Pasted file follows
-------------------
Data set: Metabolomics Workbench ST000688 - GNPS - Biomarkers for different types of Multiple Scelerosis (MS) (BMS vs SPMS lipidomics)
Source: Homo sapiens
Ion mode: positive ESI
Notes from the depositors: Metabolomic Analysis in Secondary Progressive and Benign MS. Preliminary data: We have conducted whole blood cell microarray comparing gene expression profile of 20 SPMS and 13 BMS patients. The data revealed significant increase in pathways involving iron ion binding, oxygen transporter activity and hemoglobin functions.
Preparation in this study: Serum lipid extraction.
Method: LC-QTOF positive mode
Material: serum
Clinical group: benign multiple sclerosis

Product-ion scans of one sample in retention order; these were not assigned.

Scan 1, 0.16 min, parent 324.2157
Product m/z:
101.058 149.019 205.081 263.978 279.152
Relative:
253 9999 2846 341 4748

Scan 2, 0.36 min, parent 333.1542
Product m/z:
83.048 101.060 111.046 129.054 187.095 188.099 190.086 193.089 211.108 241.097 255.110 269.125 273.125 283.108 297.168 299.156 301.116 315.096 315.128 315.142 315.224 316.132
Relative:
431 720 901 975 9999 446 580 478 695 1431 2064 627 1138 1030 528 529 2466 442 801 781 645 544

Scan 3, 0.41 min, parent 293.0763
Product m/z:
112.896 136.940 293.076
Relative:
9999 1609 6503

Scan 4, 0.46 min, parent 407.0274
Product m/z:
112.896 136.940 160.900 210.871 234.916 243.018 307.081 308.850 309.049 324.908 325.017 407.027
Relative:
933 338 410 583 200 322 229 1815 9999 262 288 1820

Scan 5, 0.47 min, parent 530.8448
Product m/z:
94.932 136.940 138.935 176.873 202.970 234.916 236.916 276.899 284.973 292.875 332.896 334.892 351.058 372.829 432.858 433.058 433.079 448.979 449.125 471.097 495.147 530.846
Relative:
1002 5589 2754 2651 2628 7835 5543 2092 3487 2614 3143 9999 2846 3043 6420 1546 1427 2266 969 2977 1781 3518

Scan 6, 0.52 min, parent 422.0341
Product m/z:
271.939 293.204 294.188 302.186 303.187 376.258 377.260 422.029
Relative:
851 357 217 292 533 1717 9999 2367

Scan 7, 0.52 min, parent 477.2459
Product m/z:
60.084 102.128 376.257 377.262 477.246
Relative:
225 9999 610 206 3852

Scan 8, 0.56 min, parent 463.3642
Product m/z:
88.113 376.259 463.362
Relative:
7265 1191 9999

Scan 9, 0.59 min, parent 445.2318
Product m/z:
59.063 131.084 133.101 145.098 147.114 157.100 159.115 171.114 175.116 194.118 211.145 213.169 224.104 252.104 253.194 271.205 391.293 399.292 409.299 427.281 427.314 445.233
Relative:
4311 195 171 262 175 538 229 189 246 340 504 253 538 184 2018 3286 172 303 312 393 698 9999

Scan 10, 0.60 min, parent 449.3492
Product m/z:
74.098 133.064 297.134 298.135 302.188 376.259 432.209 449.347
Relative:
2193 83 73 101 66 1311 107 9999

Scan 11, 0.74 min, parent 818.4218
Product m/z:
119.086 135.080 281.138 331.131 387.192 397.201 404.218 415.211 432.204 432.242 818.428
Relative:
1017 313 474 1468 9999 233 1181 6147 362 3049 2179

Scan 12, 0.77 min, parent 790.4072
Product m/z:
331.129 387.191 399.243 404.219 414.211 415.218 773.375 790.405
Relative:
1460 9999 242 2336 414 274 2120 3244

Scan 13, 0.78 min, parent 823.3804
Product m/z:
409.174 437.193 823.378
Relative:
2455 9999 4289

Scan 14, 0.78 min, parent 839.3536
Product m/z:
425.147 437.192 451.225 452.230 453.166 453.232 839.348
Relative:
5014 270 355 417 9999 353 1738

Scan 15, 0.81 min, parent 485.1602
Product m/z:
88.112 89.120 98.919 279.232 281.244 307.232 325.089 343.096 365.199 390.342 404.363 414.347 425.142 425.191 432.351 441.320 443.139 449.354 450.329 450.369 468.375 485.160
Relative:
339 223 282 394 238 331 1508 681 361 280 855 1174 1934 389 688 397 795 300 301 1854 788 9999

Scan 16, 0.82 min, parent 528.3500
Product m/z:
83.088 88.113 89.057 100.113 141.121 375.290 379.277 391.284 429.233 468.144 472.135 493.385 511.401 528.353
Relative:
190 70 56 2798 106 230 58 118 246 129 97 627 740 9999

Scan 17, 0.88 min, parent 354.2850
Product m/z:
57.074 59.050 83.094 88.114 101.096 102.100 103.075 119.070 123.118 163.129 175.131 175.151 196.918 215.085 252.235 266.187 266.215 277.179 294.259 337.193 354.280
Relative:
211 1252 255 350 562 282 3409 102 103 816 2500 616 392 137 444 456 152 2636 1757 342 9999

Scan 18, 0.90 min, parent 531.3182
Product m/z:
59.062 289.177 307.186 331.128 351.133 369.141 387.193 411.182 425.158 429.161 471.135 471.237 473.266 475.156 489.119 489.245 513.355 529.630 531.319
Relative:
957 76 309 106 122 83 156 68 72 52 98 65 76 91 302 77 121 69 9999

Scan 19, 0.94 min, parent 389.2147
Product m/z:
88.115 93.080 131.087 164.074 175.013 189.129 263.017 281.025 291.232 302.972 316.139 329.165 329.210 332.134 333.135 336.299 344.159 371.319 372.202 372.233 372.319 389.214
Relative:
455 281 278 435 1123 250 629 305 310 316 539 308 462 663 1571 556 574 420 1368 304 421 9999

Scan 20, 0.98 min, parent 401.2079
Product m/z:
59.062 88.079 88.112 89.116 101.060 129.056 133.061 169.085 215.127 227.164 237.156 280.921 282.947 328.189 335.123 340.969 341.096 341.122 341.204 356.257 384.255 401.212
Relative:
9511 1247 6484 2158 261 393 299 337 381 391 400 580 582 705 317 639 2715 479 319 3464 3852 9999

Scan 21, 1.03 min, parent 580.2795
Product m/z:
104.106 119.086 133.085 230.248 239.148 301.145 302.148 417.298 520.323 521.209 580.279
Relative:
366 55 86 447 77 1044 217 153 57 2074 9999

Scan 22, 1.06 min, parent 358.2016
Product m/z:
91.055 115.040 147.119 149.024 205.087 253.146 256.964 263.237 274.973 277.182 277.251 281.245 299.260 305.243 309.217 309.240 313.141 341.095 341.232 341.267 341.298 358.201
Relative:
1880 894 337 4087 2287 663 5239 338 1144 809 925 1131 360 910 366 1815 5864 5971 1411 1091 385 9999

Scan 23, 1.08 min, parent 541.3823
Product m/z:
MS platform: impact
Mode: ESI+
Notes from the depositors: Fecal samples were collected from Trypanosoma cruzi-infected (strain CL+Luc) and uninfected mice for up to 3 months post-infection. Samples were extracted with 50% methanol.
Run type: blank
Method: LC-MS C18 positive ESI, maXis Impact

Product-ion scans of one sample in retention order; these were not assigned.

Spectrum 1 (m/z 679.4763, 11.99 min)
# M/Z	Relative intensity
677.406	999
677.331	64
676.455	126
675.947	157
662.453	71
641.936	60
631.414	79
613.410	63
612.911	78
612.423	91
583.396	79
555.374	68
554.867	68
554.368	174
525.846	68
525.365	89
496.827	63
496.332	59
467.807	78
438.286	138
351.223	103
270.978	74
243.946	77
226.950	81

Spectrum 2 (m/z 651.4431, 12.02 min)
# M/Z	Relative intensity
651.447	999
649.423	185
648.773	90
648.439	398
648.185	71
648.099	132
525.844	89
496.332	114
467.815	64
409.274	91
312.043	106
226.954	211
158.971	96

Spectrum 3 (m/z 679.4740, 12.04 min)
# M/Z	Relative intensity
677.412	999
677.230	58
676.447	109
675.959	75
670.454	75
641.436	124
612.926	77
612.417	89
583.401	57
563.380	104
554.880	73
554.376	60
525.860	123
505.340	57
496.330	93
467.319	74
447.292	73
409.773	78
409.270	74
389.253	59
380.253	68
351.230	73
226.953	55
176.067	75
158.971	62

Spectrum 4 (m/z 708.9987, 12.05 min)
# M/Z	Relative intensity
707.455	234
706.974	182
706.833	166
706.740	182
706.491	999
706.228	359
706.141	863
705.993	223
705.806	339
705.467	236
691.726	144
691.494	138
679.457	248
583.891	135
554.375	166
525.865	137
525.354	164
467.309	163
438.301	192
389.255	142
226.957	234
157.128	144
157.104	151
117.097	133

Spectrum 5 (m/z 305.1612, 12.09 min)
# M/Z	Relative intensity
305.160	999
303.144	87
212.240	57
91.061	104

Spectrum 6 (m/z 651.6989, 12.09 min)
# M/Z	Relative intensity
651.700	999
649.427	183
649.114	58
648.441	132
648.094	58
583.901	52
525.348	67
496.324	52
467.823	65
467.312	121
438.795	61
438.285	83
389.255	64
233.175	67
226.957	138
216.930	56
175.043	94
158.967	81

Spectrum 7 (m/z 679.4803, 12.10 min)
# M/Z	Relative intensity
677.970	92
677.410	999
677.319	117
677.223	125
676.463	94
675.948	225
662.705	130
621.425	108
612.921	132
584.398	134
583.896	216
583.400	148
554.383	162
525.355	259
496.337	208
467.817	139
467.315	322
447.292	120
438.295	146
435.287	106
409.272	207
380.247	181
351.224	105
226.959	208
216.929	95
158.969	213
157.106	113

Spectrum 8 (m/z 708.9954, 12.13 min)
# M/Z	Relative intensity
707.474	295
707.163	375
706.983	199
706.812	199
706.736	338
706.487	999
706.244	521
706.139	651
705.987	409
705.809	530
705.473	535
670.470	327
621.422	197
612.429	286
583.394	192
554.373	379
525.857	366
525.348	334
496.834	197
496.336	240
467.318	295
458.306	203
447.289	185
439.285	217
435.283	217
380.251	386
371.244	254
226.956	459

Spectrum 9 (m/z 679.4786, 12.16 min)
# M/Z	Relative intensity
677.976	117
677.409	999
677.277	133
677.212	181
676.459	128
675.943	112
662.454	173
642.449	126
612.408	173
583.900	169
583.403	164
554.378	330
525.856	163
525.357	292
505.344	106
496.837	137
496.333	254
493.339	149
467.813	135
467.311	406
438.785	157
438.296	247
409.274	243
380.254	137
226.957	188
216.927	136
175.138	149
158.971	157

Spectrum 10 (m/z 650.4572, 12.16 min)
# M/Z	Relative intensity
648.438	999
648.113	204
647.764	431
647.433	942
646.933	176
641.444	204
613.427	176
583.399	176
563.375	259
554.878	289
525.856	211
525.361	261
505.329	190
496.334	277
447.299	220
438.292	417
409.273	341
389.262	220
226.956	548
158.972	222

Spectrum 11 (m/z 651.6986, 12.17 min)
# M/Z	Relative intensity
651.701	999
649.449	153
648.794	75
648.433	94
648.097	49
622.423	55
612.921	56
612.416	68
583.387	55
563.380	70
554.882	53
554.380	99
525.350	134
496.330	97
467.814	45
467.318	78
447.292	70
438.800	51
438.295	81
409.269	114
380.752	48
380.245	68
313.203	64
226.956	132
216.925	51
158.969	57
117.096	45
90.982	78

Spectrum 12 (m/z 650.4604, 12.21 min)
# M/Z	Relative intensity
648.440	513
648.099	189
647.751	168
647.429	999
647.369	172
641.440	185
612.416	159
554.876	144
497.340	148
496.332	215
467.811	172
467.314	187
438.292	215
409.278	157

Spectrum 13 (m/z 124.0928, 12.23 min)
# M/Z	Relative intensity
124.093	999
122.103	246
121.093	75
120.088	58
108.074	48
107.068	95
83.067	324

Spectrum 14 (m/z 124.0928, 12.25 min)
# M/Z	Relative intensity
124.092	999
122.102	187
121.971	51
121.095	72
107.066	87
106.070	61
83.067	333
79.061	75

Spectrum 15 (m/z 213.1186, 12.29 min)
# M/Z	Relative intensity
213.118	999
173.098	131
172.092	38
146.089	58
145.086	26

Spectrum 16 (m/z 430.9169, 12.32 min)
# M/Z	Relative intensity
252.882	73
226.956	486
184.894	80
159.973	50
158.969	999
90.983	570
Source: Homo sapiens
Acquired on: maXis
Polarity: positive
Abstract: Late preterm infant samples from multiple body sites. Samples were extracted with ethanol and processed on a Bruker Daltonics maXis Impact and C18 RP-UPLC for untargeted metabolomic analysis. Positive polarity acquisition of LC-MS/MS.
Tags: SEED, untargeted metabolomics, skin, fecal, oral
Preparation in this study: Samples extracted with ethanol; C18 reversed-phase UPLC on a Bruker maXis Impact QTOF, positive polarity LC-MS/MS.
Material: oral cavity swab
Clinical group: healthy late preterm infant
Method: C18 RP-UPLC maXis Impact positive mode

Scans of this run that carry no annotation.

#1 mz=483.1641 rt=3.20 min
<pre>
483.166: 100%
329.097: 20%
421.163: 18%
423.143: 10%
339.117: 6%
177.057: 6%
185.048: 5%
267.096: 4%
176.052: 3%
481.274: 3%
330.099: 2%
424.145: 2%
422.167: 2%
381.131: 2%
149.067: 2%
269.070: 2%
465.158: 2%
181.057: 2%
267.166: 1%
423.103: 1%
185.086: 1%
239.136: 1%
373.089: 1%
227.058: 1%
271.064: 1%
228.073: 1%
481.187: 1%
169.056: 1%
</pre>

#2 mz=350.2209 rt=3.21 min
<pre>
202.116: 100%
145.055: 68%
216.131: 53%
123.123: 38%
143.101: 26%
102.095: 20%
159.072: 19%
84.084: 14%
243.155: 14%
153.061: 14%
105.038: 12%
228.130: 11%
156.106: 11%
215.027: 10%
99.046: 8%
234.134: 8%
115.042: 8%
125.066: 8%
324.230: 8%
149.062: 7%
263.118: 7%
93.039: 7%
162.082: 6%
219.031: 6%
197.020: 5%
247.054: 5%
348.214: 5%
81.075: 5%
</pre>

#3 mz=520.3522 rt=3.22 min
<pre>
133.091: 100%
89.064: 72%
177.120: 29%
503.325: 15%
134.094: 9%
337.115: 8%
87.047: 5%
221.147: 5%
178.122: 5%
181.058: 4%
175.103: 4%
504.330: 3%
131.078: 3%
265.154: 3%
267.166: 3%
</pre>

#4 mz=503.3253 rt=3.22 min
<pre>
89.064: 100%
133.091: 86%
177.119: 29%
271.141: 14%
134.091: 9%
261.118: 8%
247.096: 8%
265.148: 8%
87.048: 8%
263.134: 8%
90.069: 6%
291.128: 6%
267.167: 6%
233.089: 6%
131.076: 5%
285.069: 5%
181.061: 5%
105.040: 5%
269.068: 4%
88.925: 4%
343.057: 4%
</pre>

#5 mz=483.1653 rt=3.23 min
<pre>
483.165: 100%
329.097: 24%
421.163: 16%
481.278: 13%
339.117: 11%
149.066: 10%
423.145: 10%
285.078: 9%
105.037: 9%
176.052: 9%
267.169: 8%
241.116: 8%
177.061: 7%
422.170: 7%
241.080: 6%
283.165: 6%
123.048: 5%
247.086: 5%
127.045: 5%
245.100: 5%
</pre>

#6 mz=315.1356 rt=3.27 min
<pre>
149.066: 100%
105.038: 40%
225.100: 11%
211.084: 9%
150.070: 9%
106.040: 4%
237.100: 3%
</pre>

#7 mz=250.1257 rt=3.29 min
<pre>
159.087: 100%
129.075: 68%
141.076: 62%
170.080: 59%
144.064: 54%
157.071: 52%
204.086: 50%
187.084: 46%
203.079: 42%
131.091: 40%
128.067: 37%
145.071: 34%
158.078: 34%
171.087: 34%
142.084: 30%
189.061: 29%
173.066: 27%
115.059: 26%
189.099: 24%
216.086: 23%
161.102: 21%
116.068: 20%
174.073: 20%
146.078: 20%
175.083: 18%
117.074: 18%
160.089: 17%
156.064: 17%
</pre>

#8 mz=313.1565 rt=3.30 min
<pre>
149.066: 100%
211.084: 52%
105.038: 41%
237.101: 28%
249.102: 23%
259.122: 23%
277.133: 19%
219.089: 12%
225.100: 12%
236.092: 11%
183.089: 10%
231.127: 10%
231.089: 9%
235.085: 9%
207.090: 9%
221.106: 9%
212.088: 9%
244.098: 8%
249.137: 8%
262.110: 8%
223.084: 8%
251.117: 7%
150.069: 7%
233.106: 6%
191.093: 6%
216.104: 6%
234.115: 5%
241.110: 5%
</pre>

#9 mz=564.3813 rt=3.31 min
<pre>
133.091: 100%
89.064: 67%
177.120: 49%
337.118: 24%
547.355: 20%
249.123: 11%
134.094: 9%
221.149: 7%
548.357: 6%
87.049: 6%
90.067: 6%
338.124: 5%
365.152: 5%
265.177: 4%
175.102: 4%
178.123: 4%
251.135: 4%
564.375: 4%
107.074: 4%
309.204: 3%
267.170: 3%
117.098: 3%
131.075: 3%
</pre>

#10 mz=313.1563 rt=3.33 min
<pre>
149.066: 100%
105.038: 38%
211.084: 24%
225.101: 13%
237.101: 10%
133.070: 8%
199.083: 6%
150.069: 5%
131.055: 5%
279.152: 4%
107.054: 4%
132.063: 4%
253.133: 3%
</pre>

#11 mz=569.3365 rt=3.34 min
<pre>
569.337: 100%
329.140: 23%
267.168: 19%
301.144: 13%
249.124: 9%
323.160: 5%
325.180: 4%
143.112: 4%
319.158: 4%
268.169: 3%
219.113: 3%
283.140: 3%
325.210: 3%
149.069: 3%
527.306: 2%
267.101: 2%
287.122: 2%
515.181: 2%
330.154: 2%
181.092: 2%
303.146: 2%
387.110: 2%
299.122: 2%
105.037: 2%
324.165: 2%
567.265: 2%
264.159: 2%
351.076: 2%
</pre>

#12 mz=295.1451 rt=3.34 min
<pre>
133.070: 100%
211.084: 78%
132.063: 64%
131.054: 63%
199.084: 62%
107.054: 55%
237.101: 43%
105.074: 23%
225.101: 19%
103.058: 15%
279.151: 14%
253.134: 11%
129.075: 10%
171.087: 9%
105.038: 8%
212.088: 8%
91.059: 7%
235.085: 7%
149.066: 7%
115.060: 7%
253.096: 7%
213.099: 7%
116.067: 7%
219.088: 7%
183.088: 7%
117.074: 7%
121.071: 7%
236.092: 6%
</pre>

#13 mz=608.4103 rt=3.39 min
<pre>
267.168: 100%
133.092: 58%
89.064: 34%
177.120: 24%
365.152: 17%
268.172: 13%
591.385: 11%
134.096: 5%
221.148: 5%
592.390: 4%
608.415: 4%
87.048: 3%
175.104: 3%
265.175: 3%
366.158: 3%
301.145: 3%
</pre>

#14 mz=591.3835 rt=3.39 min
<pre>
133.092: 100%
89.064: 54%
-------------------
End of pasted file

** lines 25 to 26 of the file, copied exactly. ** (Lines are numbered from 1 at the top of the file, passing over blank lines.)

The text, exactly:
Scan 4, 0.46 min, parent 407.0274
Product m/z: